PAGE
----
I predict great success for this show. It offers the honestly witty voice of Lena Dunham with some of the comic flavor of Judd Apatow. People keep comparing it to Sex in the City which I guess I see but these are two separate shows people! I mean both shows follow women who live, work and date in the city. One show is in Manhattan and the other is in Brooklyn. One show follows women in their 30's and 40's and the other follows women, sorry "Girls", in their 20's. Don't take my word for it, just watch the show. You won't be disappointed.

Surprisingly not what I expected. DOLLHOUSE explores a night in the life of a group of street teens from Dublin's inner city who break into a house in an upper class suburb. The break-in quickly moves into a night of frenzy, driven by a series of revelations that will leave lasting marks on each of them, and resulting in an emotional conclusion that they will carry with them. (SXSW Short Synposis)

This film was strangely intriguing. I kept asking myself why was I routing for this group of teenagers to destroy more. Something about the destruction was beautiful. At one moment in the movie, the whole group comes together to glue all of the furniture and stuff on the girl's room to the ceiling. I'm still not sure how I feel about the ending. It has definitely stuck with me, like the short synopsis says. Writer/Director Kirsten Sheridan definitely seems to have something to say about the nature of youth and class, destruction and creation but I'm not sure what that is but I'm excited to talk about it with others.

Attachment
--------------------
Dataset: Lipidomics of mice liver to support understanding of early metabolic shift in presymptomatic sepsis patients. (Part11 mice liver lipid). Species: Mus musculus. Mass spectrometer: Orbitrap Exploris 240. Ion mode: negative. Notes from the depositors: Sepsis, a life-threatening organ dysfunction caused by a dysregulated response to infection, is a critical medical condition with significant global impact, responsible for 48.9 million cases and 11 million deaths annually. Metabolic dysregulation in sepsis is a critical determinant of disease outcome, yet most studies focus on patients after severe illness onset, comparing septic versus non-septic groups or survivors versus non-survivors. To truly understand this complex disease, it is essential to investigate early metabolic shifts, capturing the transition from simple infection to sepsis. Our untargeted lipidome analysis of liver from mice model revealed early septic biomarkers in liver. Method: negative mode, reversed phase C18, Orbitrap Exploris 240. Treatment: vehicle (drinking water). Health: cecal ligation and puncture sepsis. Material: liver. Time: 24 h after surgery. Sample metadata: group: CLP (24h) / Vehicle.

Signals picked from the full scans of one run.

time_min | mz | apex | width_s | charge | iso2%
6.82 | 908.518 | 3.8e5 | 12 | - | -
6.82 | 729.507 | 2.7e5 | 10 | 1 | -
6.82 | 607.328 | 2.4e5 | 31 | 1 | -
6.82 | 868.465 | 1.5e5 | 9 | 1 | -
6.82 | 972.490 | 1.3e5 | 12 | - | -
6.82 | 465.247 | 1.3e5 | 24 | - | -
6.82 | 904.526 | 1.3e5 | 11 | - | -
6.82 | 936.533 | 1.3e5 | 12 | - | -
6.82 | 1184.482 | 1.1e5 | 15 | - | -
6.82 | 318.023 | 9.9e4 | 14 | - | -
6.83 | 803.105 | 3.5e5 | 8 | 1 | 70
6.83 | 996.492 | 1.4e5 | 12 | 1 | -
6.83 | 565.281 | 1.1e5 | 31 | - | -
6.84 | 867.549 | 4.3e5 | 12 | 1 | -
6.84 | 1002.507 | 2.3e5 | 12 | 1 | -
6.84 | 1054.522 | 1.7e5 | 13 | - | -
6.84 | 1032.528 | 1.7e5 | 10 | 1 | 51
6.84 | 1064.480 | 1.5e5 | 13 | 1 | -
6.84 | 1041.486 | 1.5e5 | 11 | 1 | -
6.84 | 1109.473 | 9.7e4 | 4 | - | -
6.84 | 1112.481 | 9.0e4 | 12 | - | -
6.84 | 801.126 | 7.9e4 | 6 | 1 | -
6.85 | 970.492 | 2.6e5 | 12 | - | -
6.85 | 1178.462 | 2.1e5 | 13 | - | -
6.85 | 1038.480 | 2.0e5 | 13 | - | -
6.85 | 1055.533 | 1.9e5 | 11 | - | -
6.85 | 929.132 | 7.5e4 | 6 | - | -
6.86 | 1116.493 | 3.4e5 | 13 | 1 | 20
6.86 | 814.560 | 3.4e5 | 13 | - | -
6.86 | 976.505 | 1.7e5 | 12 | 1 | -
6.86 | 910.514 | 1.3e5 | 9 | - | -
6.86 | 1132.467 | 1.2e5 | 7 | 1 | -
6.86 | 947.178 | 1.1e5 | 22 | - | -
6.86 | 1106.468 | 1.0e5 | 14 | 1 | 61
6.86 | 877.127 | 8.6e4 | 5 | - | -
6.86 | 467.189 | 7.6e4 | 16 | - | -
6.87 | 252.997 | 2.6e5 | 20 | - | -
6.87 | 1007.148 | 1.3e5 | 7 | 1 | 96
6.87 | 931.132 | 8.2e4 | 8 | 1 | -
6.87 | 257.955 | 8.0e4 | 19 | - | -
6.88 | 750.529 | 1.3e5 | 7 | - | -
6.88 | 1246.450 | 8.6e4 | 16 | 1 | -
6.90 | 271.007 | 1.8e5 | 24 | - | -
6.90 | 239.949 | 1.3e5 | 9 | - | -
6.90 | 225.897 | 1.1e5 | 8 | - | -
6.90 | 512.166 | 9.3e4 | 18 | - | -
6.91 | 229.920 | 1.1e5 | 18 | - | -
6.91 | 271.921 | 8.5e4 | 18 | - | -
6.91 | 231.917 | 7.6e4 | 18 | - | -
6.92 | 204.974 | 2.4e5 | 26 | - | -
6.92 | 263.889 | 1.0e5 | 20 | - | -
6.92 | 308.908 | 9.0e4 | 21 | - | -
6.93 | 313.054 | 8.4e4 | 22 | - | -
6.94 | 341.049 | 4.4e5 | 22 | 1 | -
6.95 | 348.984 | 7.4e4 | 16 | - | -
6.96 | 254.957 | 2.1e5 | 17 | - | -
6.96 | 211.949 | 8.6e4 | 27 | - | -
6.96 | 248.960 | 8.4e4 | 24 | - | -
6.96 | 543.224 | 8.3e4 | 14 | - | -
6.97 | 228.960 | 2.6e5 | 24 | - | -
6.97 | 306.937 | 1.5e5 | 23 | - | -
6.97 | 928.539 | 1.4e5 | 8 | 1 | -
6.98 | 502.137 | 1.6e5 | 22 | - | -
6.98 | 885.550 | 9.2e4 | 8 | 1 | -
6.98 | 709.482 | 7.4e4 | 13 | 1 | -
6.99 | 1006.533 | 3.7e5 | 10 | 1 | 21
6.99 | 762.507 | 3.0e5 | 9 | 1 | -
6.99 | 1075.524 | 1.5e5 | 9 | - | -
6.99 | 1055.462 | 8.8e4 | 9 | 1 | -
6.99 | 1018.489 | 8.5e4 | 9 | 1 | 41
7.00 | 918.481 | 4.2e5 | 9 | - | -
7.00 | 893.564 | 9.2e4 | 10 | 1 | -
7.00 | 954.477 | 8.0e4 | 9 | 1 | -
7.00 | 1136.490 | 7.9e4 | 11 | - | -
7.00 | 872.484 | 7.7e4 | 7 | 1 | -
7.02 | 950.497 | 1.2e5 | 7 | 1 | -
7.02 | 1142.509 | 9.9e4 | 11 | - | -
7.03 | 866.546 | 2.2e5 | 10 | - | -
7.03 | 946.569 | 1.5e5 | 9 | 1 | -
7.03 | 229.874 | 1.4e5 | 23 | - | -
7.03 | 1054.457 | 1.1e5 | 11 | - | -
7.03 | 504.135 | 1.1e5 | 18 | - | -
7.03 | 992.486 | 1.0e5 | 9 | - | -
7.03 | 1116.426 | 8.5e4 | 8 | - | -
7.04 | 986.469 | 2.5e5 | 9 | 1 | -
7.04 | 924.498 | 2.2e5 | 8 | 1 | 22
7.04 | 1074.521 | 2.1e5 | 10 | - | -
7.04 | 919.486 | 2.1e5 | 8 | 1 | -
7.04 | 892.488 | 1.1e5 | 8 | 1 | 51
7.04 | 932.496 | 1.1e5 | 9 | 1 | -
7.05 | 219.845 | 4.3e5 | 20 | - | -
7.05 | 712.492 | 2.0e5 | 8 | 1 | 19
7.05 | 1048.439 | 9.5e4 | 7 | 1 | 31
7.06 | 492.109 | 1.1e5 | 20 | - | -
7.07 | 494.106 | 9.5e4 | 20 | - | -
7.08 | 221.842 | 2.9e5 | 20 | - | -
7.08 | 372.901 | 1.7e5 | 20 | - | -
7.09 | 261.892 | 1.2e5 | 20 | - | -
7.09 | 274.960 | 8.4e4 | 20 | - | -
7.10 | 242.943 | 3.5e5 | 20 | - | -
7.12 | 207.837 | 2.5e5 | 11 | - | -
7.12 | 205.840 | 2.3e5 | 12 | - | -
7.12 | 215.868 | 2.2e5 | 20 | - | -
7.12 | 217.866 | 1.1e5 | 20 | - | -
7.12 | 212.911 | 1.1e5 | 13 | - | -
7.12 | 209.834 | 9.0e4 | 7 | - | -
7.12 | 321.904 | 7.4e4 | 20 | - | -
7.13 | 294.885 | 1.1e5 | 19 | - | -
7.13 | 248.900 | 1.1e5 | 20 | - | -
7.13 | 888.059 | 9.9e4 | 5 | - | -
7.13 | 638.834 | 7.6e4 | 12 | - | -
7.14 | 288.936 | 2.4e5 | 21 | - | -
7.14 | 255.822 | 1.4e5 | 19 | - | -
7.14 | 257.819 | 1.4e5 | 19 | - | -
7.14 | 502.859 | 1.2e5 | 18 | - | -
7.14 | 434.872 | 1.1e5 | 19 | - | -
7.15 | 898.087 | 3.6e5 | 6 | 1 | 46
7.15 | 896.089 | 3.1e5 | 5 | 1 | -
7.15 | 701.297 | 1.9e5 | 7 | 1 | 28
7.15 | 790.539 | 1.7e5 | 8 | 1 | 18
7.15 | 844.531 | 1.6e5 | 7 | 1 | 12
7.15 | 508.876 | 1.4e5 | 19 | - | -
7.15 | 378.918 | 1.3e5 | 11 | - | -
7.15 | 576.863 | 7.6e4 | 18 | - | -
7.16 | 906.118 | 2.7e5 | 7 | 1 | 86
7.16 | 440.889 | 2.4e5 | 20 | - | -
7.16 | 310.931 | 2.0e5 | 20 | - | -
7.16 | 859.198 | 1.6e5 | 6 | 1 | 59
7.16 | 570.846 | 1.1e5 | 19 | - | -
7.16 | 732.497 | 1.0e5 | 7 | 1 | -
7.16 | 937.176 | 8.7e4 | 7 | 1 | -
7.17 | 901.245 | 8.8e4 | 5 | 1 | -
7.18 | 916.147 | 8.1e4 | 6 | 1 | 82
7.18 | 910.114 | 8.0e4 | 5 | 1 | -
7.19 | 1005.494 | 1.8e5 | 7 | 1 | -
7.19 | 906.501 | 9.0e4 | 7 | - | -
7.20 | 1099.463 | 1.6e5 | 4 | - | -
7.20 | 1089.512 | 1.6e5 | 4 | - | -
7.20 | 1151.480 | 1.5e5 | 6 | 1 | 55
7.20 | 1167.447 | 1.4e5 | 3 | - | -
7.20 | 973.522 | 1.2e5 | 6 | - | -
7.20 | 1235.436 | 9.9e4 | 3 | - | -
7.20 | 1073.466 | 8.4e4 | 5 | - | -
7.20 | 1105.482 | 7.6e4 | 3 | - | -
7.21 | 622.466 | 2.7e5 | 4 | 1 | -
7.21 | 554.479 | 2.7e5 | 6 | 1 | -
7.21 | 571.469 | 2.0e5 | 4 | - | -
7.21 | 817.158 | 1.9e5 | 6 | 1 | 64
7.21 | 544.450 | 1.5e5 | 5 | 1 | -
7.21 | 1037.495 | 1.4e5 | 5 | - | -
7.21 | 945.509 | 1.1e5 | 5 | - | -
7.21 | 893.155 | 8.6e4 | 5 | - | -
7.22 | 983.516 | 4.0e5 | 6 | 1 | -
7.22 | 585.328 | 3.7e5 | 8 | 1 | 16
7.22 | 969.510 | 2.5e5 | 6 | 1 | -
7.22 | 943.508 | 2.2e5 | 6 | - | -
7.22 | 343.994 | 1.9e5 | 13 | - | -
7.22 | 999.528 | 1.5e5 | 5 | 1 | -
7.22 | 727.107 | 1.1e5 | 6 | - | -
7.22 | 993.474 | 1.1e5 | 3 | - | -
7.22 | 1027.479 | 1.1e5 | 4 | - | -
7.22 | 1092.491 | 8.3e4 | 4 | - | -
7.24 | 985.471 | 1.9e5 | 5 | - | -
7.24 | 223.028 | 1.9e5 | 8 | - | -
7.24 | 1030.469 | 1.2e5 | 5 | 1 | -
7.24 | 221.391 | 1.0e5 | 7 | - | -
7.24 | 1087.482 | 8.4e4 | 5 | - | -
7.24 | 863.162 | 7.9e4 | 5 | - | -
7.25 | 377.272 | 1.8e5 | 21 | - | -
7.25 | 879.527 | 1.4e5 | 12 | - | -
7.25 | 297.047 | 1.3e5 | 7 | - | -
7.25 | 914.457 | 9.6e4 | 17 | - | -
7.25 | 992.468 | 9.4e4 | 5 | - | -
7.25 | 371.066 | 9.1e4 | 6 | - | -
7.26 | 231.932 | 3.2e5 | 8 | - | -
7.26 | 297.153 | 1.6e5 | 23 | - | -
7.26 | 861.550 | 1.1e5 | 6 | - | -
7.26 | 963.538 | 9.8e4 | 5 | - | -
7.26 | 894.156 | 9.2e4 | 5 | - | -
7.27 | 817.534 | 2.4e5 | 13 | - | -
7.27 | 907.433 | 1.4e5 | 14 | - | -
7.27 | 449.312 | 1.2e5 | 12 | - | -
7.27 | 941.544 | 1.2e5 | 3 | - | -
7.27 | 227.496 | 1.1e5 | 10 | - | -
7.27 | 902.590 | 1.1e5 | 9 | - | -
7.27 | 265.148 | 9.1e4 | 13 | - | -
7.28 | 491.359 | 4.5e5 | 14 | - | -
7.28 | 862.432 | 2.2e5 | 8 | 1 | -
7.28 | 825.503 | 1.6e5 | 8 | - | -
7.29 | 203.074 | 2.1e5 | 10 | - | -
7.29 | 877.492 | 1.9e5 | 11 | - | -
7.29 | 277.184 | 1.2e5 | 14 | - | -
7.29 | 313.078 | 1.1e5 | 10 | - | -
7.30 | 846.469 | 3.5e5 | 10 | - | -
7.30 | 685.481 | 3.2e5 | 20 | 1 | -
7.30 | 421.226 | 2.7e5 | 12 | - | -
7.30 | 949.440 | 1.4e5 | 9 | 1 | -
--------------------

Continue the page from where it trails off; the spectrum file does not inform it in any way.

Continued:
My favorite thing I saw at SXSW was this movie. WONDER WOMEN! The Untold Story of American Superheroines traces the fascinating evolution and legacy of Wonder Woman. From the birth of the comic book superheroine in the 1940s to the blockbusters of today, WONDER WOMEN! looks at how popular representations of powerful women often reflect society’s anxieties about women’s liberation. "WONDER WOMEN!" goes behind the scenes with Lynda Carter, Lindsay Wagner, comic writers and artists, and real life superheroines such as Gloria Steinem, Shelby Knox and others who offer an enlightening and entertaining counterpoint to the male dominated superhero genre. (SXSW Short Synposis)

I loved this movie for so many reasons. I felt like I learned something and had a great time doing it. This was a very well polished documentary by director Kristy Guevara-Flanagan. This film touched my inner Wonder Woman struggling in a male dominated world. This is a film people, men, women, need to see.